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Conservation of natural wilderness values in the Port Davey marine and estuarine protected area, South-Western Tasmania


Edgar, GJ and Last, P and Barrett, NS and Gowlett-Holmes, K and Driessen, M and Mooney, P, Conservation of natural wilderness values in the Port Davey marine and estuarine protected area, South-Western Tasmania, Aquatic Conservation: Marine and Freshwater Ecosystems, 20, (3) pp. 297-311. ISSN 1052-7613 (2010) [Refereed Article]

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DOI: doi:10.1002/aqc.1079


1. Port Davey and associated Bathurst Harbour in south-western Tasmania represent one of the world’s most anomalous estuarine systems owing to an unusual combination of environmental factors. These include: (i) large uninhabited catchment protected as a National Park; (ii) ria geomorphology but with fjord characteristics that include a shallow entrance and deep 12-km long channel connecting an almost land-locked harbour to the sea; (iii) high rainfall and riverine input that generate strongly-stratified estuarine conditions, with a low-salinity surface layer and marine bottom water; (iv) a deeply tannin-stained surface layer that blocks light penetration to depth; (v) very low levels of nutrients and low aquatic productivity; (vi) weak tidal influences; (vii) marine bottom water with stable temperature throughout the year; (viii) numerous endemic species; (ix) strongly depth-stratified benthic assemblages exhibiting high compositional variability over small spatial scales; (x) deepsea species present at anomalously shallow depths; (xi) no conspicuous introduced taxa; (xii) a predominance of fragile sessile invertebrates, including slow-growing fenestrate bryozoans; and (xiii) sponge spicule- and bryozoan-based sediments that are more characteristic of deep sea and polar environments than those inshore.2. Although this region has historically been protected by its isolation, seven major anthropogenic stressors now threaten its natural integrity: boating, fishing, dive tourism, nutrient enrichment, introduced species, onshore development, and global climate change. These threats are not randomly distributed but disproportionately affect particular habitat types. 3. For management of environmental risk, the Port Davey–Bathurst Harbour region is subdivided into six biophysical zones, each with different ecological characteristics, values, and types and levels of potential threat. In response to the various threats, the Tasmanian Government has enacted an adaptive management regime that includes a multi-zoned marine protected area and the largest ‘no-take’ estuarine protected area in Australia.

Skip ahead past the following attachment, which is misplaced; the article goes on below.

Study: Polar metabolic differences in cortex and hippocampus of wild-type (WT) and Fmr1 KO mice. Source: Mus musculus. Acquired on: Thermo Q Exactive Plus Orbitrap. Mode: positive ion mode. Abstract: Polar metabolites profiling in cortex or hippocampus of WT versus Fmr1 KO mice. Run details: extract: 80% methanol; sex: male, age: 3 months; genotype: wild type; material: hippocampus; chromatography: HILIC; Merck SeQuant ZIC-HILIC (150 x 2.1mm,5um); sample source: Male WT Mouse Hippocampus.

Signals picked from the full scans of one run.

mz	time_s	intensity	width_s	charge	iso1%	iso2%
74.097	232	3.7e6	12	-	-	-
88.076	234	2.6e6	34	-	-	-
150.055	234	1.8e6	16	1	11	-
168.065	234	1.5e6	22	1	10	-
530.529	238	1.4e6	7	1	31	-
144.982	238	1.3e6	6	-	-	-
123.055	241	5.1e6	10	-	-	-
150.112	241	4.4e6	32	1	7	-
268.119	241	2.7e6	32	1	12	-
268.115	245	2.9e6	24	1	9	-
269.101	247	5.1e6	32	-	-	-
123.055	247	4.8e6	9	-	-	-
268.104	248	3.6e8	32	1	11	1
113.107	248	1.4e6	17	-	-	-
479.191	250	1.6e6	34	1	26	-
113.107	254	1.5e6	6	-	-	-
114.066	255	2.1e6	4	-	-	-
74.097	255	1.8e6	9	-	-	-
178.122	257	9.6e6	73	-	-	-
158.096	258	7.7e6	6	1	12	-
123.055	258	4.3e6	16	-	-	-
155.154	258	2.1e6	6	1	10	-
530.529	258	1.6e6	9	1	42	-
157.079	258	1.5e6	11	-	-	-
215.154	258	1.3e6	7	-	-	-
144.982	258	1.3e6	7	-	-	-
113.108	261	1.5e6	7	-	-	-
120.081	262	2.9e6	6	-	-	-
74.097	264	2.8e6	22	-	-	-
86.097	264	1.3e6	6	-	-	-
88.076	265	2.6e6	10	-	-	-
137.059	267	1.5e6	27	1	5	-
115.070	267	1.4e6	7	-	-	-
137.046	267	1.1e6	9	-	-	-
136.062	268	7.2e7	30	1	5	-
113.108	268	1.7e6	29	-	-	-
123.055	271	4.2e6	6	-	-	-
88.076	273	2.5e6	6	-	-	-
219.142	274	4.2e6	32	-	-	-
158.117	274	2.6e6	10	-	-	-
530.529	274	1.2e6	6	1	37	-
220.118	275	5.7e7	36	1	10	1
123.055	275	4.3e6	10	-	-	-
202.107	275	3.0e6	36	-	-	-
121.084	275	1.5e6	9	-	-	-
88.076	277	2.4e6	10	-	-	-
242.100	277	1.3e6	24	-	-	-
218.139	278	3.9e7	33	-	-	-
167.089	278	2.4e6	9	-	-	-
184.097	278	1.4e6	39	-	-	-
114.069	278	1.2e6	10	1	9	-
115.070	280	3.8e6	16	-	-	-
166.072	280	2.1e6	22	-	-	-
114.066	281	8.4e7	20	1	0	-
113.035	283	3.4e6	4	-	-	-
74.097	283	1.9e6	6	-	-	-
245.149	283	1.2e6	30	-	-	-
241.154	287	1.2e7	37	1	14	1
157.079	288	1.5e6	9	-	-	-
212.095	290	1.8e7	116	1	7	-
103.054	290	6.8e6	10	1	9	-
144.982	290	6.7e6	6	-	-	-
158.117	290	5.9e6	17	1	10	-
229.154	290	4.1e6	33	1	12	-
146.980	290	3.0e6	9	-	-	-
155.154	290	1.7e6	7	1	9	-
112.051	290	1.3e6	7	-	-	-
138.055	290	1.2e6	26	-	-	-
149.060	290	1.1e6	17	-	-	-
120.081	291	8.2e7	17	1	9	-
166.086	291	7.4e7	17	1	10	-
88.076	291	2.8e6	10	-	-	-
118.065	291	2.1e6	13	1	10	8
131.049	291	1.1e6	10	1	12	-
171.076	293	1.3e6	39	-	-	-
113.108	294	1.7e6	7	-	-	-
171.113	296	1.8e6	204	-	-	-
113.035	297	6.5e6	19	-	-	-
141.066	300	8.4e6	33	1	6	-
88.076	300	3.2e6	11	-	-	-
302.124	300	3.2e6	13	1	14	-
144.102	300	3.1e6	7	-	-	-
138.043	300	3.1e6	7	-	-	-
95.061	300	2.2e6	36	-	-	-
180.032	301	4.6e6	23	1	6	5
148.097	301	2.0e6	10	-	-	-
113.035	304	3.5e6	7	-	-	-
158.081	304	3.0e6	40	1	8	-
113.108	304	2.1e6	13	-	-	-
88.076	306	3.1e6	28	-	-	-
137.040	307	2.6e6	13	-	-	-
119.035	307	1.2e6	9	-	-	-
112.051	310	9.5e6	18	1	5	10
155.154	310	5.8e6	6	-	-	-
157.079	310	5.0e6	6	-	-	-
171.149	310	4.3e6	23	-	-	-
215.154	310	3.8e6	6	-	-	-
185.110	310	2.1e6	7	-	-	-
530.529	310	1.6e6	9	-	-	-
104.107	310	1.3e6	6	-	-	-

Item Details

Item Type:Refereed Article
Keywords:benthic invertebrates; climate change; diver impacts; fishes; introduced marine pests; World Heritage Area
Research Division:Environmental Sciences
Research Group:Environmental management
Research Field:Conservation and biodiversity
Objective Division:Environmental Management
Objective Group:Terrestrial systems and management
Objective Field:Assessment and management of terrestrial ecosystems
UTAS Author:Edgar, GJ (Professor Graham Edgar)
UTAS Author:Barrett, NS (Associate Professor Neville Barrett)
ID Code:66977
Year Published:2010
Web of Science® Times Cited:21
Deposited By:TAFI - Marine Research Laboratory
Deposited On:2011-02-22
Last Modified:2011-03-22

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